# 1.2. Mazes Algorithms and Programs¶

### Time Estimate: 45 minutes

## 1.2.1. Introduction and Goals¶

### Let's do some programming

MIT App Inventor is based on a blocks platform named
Blockly. This demo
is from Code.org's Hour of Code activity -- maybe you've
seen it before? It will help you get a sense of the type of programming you will be doing in this course.
It lets you write small Blockly programs (called *scripts*) to solve Maze puzzles. Can you solve all
20 problems?

#### Click on the maze to get started!

## 1.2.2. Learning Activities¶

### Algorithms and Programs

As you learned in that activity, an Algorithm
is a sequence of precise instructions that solves some problem or performs some computation.
A *program* is an algorithm that is written in a programming language that runs on a computer and is often referred to as *software*. A program can be described by what it does and how the program statements accomplish its function.
Each of the levels in the previous activity contained *code segments* which are collections of program statements that are part of a program.

The scripts you created in the Maze demo contain all the essential * control
structures* that programmers use to design algorithms:

**Sequence**. An algorithm is a sequence of precise statements (blocks).**Selection (if/else)**. An algorithm can select between two alternative paths based on some condition.**Repetition or Iteration (repeat)**. An algorithm can repeat a sequence of statements.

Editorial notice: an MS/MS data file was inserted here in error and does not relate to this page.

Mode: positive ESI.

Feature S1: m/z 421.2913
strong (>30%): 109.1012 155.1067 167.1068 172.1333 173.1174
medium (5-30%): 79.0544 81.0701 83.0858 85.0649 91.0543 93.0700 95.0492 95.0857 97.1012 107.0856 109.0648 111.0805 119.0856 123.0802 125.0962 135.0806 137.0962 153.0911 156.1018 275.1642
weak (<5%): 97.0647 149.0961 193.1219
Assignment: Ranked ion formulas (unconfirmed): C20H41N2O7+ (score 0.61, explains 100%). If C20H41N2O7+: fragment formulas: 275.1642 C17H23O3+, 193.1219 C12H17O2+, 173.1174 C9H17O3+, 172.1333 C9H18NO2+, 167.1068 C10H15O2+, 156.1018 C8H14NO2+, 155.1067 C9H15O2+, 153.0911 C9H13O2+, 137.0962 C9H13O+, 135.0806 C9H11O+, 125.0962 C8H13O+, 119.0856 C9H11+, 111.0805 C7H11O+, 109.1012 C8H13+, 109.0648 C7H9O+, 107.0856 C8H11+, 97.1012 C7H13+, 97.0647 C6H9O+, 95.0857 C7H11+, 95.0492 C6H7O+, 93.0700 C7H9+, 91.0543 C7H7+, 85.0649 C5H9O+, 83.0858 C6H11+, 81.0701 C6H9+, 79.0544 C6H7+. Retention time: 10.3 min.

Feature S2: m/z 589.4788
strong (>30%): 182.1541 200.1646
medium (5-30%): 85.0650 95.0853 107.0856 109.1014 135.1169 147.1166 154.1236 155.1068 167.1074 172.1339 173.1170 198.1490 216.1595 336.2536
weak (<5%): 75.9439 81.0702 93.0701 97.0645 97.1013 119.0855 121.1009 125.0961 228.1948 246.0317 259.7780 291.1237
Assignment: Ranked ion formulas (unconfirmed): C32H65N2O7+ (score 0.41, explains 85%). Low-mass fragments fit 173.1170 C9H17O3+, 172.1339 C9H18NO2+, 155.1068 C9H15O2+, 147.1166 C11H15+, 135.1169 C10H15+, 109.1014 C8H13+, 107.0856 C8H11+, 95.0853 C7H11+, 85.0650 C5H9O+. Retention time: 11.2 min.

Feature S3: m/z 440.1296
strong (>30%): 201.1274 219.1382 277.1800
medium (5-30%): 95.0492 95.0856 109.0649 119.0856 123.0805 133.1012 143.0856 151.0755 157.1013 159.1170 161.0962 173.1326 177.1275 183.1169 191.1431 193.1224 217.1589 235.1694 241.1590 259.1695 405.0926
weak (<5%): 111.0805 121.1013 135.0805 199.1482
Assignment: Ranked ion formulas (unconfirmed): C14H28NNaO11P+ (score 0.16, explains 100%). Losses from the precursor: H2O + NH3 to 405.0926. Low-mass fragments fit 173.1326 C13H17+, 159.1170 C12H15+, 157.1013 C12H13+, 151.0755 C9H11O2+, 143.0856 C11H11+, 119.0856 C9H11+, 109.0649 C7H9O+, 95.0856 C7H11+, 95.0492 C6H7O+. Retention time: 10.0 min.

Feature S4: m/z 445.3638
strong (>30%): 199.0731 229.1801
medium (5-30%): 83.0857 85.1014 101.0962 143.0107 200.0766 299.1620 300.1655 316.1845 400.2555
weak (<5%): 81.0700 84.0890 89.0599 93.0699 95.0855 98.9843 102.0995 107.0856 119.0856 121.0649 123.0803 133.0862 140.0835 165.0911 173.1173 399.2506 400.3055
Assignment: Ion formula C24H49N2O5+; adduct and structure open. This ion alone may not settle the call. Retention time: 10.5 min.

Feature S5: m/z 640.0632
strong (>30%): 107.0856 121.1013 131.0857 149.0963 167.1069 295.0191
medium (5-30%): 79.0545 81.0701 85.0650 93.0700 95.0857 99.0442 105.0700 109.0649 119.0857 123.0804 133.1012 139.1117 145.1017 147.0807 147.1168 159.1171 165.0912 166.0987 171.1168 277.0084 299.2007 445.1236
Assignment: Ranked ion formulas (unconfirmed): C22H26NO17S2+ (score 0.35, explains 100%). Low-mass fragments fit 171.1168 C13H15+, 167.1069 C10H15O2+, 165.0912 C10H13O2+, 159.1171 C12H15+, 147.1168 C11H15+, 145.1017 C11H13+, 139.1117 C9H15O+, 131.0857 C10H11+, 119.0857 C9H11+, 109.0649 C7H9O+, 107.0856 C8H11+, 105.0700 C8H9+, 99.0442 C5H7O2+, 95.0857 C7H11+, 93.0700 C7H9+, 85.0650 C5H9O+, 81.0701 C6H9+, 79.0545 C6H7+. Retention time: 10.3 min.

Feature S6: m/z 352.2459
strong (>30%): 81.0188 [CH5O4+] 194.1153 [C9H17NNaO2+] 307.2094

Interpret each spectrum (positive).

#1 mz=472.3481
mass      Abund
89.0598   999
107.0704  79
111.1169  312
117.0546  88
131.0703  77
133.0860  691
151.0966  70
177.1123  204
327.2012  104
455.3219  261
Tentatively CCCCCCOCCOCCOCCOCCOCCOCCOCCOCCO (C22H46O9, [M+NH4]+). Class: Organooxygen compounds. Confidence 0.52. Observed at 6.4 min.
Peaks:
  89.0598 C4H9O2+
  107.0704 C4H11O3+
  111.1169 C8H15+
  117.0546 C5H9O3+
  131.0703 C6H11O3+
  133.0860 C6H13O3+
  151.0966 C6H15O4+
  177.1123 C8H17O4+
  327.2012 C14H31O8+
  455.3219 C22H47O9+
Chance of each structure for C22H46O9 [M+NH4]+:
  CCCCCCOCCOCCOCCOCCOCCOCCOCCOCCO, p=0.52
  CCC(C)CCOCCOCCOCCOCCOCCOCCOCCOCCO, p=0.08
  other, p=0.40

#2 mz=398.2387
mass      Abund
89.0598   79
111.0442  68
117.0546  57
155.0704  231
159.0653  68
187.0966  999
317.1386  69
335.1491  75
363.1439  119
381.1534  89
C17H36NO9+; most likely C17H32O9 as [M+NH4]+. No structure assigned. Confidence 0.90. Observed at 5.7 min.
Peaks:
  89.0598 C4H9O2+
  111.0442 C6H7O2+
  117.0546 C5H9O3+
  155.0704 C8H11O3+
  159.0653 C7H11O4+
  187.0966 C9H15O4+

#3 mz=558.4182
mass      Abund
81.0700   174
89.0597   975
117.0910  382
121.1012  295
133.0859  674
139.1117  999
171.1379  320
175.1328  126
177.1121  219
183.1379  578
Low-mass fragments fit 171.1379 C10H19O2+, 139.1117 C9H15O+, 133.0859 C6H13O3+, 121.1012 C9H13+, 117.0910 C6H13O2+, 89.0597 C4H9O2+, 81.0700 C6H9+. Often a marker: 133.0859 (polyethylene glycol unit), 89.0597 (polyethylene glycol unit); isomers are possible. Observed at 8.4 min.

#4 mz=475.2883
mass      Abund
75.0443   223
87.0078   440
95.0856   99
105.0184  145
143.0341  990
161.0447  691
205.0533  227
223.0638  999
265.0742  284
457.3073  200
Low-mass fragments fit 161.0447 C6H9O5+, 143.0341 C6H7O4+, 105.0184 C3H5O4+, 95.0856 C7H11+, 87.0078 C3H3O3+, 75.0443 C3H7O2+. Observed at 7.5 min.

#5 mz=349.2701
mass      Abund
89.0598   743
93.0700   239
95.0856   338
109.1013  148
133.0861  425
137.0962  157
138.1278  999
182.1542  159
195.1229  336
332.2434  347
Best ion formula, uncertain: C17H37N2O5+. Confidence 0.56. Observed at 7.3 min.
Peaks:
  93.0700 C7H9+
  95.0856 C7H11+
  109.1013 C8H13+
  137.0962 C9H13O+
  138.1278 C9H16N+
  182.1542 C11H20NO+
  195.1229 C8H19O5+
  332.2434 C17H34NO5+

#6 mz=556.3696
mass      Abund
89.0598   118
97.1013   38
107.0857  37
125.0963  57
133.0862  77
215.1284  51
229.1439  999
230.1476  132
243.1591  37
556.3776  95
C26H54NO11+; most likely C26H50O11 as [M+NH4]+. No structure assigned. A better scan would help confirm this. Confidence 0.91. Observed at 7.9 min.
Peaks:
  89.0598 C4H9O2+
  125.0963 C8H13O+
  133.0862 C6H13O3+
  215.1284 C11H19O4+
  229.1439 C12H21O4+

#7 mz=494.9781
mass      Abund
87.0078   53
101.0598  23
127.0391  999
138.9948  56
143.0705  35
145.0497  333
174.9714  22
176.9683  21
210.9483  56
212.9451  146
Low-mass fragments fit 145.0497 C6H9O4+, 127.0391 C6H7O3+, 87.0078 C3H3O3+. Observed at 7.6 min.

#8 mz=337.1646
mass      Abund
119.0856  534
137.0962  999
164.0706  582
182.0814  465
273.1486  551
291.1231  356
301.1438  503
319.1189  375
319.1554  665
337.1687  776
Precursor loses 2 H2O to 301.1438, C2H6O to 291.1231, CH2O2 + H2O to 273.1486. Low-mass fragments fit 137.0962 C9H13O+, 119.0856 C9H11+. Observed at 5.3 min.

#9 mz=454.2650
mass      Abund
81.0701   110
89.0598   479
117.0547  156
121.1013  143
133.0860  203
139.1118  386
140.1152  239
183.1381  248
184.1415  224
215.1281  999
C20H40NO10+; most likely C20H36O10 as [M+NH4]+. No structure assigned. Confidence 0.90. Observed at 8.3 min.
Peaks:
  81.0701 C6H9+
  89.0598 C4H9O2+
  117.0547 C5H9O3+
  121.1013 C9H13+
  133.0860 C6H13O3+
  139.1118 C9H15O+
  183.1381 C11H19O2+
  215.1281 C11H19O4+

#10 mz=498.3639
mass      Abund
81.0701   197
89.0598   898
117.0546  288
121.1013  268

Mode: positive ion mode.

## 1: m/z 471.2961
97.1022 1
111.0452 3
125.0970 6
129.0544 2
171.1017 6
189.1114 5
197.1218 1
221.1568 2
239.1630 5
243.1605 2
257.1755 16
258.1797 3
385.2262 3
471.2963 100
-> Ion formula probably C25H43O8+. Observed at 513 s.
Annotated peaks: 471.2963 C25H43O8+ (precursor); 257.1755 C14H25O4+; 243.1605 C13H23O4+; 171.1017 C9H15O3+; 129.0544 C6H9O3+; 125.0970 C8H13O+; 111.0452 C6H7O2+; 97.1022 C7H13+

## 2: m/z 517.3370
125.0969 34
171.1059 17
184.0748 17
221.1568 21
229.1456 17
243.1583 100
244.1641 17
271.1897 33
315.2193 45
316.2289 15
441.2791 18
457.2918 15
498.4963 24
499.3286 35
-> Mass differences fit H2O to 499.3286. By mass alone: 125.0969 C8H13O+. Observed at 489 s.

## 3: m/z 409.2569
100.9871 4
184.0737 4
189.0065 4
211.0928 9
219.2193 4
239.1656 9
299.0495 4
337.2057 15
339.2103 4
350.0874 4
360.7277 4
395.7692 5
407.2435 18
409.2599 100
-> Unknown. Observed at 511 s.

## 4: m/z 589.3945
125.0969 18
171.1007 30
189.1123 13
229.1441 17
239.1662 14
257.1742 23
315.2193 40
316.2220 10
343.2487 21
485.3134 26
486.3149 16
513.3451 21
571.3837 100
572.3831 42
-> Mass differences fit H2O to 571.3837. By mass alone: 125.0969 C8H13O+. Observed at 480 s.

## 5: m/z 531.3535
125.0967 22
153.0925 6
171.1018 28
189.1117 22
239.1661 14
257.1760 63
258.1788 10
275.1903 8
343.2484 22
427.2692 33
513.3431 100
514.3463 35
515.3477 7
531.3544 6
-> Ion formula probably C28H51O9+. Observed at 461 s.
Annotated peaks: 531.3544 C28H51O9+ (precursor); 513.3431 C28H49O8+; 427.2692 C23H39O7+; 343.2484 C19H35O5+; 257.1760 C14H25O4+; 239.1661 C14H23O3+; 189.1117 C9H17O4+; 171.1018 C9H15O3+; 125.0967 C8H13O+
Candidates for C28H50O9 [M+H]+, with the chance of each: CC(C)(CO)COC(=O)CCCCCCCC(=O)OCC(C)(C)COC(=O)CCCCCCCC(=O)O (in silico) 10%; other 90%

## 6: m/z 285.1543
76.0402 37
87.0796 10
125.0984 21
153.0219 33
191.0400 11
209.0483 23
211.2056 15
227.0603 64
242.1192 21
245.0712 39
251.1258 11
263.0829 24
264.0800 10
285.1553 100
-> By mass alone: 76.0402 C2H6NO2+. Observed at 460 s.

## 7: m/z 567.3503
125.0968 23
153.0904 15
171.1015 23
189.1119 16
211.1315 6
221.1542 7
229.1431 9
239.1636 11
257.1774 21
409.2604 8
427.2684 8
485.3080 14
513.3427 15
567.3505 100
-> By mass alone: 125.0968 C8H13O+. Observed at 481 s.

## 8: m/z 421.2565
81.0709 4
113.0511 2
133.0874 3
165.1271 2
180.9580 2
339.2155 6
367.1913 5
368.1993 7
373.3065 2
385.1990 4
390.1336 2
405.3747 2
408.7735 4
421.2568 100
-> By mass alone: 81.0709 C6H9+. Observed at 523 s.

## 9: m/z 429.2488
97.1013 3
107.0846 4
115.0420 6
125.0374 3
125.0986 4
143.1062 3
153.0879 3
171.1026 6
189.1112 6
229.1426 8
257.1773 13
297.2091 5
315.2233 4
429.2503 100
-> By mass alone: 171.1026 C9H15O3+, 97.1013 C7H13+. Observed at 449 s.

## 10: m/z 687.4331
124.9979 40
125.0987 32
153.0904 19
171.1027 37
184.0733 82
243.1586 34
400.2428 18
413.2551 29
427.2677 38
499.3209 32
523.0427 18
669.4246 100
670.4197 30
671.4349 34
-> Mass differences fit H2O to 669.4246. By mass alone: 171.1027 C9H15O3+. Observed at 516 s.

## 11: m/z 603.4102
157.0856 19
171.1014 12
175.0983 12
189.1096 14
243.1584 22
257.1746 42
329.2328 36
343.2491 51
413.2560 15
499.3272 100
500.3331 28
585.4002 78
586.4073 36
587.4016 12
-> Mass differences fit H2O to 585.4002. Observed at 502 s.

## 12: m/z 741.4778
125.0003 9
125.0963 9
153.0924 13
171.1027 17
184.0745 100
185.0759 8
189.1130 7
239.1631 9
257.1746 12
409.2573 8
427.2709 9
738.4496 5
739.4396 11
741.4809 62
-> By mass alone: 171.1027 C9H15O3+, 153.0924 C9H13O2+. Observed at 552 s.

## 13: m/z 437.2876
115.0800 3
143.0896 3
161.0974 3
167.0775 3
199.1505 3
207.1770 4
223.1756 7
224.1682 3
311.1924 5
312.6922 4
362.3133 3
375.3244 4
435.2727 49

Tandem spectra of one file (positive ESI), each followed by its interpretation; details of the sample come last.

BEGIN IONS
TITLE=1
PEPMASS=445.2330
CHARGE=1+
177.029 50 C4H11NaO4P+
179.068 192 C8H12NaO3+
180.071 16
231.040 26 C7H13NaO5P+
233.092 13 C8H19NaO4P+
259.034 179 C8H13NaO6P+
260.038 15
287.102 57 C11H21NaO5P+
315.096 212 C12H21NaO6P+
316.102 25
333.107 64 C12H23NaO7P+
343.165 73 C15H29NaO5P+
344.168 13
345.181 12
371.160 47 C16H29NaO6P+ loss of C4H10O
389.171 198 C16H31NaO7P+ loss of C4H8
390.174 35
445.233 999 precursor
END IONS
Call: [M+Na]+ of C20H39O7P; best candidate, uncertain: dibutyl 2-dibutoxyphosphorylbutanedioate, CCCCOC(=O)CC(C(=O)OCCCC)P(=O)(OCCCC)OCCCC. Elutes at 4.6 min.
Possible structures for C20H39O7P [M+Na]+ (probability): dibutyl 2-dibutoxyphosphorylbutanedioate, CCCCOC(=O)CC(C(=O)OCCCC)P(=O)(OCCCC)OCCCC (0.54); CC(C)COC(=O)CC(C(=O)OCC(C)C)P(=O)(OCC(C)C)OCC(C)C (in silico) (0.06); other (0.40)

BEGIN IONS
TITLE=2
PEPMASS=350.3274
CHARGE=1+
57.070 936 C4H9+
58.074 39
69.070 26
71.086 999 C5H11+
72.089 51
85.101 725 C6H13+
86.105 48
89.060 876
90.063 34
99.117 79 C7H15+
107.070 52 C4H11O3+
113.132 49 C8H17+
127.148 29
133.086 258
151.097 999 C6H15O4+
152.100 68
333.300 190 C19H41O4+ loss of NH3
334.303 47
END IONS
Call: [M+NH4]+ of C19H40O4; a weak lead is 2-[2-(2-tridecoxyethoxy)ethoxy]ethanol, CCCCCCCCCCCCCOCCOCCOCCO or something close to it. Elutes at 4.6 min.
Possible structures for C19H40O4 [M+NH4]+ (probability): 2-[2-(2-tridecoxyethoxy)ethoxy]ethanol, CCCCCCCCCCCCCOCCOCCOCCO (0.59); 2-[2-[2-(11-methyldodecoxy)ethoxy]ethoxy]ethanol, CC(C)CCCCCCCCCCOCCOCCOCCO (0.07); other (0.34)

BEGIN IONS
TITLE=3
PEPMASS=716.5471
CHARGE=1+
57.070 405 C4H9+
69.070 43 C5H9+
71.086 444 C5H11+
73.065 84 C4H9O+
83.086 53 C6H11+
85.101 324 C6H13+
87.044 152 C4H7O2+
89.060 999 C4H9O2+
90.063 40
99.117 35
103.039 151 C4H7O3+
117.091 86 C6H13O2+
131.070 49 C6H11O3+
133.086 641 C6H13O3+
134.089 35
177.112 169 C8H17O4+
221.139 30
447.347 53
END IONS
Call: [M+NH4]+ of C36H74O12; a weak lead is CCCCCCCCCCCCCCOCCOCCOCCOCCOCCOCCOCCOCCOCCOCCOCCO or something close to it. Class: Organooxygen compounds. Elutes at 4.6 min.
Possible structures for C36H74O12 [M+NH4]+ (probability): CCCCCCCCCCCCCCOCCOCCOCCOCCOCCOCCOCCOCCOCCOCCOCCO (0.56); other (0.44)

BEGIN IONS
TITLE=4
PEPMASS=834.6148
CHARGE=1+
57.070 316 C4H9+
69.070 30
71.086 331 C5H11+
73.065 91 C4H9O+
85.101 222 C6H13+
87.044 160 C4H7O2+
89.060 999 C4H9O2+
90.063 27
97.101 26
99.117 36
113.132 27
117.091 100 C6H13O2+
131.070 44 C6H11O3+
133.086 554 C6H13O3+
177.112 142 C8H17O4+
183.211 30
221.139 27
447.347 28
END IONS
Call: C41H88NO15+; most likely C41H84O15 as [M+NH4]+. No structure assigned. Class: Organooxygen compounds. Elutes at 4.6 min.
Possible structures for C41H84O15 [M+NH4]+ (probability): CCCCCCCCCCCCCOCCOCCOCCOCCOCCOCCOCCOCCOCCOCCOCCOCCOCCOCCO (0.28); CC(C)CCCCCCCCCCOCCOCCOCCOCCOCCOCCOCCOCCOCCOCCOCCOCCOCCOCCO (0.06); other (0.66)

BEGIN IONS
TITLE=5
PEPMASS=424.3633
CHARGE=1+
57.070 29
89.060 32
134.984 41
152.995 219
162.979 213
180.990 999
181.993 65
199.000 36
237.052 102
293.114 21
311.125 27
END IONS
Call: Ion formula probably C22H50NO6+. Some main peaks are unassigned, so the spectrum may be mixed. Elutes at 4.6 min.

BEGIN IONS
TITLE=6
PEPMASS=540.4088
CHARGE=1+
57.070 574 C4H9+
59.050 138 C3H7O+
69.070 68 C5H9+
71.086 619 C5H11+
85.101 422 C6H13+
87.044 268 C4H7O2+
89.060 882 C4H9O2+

### Algorithms are Everywhere

Now that you've been introduced to the term*algorithm*and have an initial idea of what it means, you're going to discover algorithms everywhere. As you've grown up, you've learned all sorts of algorithms to solve everyday problems. For example, certainly we all know how to tie our shoelaces. But can you tie your shoelace in 2 seconds? You could if you follow this algorithm:

Here's an interesting fact: Computer scientists have proved that sequence, selection, and repetition are sufficient to build any algorithm that can be thought of. In other words, any algorithm can be expressed using only sequence, selection, and repetition.

### Food for Thought

Computer scientists write algorithms to solve problems. And we know now that sequence, selection, and repetition are sufficient to express any algorithm we can think of.

Are there algorithms we *can't* think of? Or, to put that another
way, are there problems that can't be solved by an algorithm? What do you
think?

That's one of the interesting questions we will take up in this course. In a few weeks, you'll know the answer.

## 1.2.3. Summary¶

In this lesson, you learned how to:

### Technical Terminology

Here is a table of the technical terms that were introduced in this lesson and that will be used throughout the course. You will see tables such as this in many of the lessons. If you hover over the term, its definition or description will pop up.algorithm
control structure sequence |
selection
repetition iteration |